'Inputs:    rasUserList():  the list of users to be searched
'           rsTargetUser:   the name of the user to search for
'Returns:   the index of the first occurrence of the rsTargetUser
'           in the rasUserList array. If target user not found, return -1.
'**************************************************************************

'VB3Line: Enter the following lines as one line
Function iFindUser (rasUserList() As String, rsTargetUser as String) _
   As Integer
   Dim i As Integer           ' loop counter
   Dim bFound As Integer      ' target found flag
   iFindUser = -1
   i = 0
   While i <= Ubound(rasUserList) and Not bFound
      If rasUserList(i) = rsTargetUser Then
         bFound = True
         iFindUser = i
      End If
   Wend
End Function
				
Variables and non-generic constants should be grouped by function rather than by being split off into isolated areas or special files. Visual Basic generic constants such as HOURGLASS should be grouped in a single module (VB_STD.BAS) to keep them separate from application-specific declarations.

Operators

Always use an ampersand (&) when concatenating strings, and use the plus sign (+) when working with numerical values. Using a plus sign (+) with non-numerical values, may cause problems when operating on two variants. For example:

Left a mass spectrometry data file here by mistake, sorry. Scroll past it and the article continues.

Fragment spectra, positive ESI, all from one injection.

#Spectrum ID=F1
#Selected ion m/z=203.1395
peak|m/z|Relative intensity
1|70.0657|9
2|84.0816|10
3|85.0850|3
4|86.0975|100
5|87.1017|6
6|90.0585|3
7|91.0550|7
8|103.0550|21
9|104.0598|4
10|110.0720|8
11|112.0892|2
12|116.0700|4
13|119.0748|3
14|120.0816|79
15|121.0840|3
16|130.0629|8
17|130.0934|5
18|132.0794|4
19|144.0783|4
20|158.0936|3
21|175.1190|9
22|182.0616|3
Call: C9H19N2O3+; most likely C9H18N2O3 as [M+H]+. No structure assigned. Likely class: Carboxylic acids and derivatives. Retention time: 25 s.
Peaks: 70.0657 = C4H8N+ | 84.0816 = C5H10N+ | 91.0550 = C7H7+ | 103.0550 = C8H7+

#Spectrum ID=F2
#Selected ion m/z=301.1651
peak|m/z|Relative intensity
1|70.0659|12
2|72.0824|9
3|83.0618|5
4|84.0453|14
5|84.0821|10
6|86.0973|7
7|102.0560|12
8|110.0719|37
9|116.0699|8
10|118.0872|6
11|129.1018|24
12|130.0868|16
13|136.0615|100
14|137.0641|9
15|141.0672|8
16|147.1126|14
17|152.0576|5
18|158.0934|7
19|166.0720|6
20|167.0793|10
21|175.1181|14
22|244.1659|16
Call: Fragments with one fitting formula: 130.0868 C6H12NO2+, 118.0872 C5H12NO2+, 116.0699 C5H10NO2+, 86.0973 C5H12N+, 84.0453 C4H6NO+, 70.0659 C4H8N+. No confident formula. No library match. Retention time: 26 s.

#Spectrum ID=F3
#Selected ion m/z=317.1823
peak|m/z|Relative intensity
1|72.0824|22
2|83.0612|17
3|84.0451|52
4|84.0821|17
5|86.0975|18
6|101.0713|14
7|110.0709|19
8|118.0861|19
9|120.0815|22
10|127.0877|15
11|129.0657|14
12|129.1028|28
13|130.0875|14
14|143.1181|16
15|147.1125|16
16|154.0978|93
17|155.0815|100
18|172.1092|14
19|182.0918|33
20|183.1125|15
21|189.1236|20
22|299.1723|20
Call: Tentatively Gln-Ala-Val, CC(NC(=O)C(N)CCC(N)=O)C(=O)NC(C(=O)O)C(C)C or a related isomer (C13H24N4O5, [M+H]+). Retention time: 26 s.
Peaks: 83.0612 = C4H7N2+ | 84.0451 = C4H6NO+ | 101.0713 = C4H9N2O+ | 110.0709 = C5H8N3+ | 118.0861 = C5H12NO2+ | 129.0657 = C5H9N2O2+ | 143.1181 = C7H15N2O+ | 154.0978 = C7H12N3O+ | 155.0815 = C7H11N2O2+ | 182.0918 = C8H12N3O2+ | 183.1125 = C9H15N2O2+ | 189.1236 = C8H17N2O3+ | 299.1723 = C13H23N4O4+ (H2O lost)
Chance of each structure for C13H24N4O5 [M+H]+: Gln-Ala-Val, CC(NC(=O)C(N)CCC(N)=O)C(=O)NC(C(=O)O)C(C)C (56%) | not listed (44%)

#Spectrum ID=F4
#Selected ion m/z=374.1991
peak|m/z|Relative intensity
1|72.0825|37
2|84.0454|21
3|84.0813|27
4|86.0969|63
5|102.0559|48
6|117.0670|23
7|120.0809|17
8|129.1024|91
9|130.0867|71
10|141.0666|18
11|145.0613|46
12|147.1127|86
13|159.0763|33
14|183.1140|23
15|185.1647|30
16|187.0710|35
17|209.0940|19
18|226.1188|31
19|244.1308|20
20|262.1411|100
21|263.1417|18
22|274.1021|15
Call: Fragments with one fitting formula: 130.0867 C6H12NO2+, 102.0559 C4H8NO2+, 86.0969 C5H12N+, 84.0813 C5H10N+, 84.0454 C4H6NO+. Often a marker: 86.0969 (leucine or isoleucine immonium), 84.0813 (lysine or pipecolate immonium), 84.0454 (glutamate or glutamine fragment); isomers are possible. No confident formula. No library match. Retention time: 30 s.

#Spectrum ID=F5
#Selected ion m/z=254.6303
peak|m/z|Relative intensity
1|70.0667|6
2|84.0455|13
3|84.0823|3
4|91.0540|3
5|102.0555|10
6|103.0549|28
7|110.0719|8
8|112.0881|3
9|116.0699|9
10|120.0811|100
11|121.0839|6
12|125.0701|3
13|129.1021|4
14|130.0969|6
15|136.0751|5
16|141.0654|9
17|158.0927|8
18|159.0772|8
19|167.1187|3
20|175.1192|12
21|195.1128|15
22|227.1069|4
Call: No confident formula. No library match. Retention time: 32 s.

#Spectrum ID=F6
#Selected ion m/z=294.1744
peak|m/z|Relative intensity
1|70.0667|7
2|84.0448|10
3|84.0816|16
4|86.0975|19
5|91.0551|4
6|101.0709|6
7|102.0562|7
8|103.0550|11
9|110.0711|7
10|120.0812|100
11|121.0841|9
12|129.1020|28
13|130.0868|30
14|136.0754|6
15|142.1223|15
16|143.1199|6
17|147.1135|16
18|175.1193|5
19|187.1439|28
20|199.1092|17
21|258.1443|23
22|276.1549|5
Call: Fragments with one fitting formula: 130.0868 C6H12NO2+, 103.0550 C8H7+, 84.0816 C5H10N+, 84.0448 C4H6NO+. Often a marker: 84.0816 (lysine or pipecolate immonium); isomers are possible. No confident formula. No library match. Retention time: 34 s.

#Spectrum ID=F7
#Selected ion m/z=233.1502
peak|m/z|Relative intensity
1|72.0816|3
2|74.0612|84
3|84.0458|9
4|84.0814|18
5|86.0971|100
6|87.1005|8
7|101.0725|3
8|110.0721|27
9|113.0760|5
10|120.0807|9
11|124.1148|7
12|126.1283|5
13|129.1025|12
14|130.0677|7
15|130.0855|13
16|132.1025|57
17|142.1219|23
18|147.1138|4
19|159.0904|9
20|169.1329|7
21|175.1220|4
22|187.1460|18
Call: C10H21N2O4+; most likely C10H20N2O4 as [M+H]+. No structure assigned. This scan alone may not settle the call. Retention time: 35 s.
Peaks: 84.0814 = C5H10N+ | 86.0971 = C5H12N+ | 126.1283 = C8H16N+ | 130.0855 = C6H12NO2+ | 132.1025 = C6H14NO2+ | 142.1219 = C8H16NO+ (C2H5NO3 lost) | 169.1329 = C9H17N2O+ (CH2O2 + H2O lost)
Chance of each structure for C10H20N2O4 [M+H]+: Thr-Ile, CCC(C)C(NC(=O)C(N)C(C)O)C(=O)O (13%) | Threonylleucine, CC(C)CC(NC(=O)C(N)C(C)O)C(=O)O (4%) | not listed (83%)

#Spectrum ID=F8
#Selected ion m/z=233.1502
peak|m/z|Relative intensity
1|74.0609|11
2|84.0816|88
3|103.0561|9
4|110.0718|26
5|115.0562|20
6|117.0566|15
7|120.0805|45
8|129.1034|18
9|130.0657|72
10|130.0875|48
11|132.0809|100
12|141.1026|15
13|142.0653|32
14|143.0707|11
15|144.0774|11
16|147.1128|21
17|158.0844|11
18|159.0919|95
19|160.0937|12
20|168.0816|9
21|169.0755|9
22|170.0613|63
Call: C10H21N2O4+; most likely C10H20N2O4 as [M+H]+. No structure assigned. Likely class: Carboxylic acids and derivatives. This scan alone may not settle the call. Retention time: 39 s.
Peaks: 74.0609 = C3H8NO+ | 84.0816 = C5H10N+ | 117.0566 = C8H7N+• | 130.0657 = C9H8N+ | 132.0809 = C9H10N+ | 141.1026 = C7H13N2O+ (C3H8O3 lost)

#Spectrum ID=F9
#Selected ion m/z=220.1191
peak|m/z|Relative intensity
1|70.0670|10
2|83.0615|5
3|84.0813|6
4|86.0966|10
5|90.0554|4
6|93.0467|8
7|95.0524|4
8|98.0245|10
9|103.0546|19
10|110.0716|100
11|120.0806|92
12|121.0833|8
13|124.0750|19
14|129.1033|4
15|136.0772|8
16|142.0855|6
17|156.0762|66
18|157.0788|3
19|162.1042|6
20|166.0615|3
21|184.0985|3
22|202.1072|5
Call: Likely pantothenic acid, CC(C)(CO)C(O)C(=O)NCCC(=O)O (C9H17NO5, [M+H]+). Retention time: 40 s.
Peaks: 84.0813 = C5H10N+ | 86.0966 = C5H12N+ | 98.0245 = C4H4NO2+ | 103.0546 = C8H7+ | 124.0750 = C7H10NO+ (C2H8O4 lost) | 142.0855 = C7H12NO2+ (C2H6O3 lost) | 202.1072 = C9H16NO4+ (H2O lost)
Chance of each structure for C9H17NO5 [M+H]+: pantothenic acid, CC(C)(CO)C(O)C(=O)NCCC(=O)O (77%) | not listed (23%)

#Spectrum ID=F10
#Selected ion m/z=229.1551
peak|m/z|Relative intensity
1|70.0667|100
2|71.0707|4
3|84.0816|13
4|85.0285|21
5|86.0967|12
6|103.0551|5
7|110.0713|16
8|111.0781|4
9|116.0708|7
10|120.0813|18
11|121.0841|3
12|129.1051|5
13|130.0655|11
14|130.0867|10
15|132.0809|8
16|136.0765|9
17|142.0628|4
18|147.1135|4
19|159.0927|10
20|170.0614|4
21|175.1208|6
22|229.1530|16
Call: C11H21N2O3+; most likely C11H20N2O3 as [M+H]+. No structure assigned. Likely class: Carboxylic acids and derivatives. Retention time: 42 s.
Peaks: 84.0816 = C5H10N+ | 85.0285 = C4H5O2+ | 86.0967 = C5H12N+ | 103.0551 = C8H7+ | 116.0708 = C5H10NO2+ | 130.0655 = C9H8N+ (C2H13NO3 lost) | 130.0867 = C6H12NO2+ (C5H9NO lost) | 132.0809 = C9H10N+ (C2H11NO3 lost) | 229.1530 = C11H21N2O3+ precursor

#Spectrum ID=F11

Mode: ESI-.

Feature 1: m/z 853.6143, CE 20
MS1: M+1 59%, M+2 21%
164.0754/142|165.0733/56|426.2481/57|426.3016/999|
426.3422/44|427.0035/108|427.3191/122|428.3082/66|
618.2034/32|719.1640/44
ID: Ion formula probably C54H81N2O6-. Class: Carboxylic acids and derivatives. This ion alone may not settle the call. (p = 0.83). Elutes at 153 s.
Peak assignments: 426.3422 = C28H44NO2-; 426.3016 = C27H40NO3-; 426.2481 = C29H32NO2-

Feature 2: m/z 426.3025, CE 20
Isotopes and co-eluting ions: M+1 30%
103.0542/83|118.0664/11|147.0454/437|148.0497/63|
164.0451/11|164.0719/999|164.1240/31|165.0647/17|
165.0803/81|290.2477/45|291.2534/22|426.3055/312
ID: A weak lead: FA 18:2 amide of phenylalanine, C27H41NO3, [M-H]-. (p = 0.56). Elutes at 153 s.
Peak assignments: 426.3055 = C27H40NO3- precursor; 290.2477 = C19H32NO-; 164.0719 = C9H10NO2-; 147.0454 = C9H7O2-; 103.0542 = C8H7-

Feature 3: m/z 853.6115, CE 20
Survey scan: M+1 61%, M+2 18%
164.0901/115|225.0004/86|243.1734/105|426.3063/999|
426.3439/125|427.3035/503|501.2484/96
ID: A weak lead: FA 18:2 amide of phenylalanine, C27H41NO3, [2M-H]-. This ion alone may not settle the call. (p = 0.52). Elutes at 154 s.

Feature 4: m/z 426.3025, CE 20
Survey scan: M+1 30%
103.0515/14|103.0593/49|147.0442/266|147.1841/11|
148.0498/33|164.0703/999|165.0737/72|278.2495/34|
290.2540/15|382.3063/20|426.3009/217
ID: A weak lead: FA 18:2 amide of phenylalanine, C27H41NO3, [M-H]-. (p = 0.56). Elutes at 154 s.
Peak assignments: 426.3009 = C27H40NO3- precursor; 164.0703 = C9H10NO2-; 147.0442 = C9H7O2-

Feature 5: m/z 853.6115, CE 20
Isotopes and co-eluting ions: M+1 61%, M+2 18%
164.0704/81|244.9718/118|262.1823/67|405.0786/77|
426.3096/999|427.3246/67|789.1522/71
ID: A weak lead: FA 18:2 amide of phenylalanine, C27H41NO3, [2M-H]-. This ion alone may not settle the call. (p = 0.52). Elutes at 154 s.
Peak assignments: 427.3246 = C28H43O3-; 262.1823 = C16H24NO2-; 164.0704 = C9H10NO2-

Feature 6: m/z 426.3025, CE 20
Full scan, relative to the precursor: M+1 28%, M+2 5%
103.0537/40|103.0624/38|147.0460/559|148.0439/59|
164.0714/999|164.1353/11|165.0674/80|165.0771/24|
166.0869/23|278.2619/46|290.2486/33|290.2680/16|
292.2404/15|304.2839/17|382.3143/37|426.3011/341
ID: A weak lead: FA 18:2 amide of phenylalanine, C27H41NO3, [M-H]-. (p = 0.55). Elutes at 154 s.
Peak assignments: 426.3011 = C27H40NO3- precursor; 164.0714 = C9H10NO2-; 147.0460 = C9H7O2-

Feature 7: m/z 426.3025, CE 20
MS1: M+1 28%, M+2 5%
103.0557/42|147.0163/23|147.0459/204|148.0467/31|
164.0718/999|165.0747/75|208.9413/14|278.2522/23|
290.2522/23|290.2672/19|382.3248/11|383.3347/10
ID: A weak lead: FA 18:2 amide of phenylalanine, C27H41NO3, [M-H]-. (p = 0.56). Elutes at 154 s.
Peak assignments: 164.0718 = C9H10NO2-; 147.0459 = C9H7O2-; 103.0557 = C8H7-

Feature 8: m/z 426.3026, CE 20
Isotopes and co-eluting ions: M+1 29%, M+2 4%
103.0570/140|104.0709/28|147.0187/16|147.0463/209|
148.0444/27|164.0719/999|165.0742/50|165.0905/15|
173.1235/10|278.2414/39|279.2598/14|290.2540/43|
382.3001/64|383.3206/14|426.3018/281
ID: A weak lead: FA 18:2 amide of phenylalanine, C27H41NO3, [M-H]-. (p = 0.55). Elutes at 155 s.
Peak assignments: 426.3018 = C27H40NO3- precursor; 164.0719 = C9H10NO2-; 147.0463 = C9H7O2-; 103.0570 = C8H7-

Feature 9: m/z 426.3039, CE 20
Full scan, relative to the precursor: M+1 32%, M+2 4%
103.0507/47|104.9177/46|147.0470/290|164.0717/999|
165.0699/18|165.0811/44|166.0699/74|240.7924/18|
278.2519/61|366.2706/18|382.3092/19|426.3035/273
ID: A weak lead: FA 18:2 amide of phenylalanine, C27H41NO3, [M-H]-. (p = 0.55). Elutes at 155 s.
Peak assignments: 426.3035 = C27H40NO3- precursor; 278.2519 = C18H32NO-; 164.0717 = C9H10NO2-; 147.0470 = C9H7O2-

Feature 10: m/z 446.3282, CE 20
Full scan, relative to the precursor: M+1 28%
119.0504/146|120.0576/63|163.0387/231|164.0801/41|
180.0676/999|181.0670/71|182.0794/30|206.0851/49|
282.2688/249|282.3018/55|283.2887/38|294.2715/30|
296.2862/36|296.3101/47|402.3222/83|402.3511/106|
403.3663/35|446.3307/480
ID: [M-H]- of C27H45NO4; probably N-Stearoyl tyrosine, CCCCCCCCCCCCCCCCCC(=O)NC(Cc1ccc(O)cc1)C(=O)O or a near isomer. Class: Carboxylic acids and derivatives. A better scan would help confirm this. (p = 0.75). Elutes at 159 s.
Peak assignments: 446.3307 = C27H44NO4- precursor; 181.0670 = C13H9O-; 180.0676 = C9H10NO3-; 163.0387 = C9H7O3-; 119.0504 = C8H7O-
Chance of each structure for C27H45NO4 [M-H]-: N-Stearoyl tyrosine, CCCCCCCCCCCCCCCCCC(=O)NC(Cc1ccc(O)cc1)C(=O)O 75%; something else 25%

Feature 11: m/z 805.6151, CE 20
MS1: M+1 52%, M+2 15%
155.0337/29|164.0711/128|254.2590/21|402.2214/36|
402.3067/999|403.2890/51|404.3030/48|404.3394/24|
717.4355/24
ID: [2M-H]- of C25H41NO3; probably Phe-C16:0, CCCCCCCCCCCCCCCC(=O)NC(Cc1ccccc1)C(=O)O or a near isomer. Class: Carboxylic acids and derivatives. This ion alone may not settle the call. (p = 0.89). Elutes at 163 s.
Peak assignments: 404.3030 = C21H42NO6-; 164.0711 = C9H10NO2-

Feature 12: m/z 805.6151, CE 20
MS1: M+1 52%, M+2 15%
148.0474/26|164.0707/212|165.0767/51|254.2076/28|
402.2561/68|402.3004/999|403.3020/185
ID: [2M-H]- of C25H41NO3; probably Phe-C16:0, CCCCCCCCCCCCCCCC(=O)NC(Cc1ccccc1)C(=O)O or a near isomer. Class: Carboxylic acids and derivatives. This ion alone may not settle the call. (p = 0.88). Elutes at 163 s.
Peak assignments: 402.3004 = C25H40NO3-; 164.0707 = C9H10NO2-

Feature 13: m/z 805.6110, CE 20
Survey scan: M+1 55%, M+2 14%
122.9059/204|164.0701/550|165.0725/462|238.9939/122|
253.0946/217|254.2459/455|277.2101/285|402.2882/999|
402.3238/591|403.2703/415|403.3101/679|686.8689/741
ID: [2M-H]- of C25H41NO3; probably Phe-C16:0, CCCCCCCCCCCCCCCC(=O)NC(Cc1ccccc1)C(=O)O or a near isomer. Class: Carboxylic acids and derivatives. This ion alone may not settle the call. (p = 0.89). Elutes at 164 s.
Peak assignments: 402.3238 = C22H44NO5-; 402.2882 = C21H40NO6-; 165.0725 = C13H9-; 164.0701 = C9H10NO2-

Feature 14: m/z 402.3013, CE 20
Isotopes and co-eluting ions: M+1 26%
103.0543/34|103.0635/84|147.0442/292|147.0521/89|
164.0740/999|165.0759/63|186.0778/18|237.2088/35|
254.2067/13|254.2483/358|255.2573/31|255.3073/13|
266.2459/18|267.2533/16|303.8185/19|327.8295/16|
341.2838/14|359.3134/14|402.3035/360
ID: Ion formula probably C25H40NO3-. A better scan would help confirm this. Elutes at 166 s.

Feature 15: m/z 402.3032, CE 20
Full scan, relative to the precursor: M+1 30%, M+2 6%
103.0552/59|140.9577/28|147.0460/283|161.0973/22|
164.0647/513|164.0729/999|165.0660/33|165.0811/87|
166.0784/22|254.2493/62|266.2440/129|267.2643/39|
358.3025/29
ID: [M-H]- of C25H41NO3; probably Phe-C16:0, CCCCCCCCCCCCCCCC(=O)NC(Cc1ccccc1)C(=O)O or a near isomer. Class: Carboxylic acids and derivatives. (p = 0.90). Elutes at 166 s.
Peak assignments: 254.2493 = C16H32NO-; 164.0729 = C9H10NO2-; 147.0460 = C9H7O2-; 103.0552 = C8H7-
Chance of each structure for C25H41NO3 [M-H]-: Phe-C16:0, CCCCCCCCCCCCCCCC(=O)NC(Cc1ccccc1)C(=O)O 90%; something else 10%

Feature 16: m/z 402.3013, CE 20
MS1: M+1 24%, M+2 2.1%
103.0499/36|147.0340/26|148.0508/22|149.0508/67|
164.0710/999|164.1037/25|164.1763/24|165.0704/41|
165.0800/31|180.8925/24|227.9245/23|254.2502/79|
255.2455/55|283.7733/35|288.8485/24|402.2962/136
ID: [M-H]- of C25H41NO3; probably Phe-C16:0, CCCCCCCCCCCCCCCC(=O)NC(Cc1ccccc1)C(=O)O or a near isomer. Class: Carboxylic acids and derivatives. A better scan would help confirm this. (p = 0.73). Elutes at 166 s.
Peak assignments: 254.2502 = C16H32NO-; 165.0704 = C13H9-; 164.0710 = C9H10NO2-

vntVar1 = "10.01"
   vntVar2 = 11
   vntResult = vntVar1 + vntVar2         ' vntResult =  21.01
   vntResult = vntVar1 & vntVar2         ' vntResult = 10.0111
				

Scope

Variables should always be defined with the smallest scope possible. Global variables can create enormously complex state machines and make the logic of an application extremely difficult to understand. Global variables also make the reuse and maintenance of your code much more difficult. Variables in Visual Basic can have the following scope:
Scope             Variable Declared In:            Visibility
--------------------------------------------------------------------------
Procedure-level   Event procedure, sub, or         Visible in the
                  function                         procedure in which
                                                   it is declared
Form-level,       Declarations section of a form   Visible in every
Module-level      or code module (.FRM, .BAS)      procedure in the
                                                   form or code
                                                   module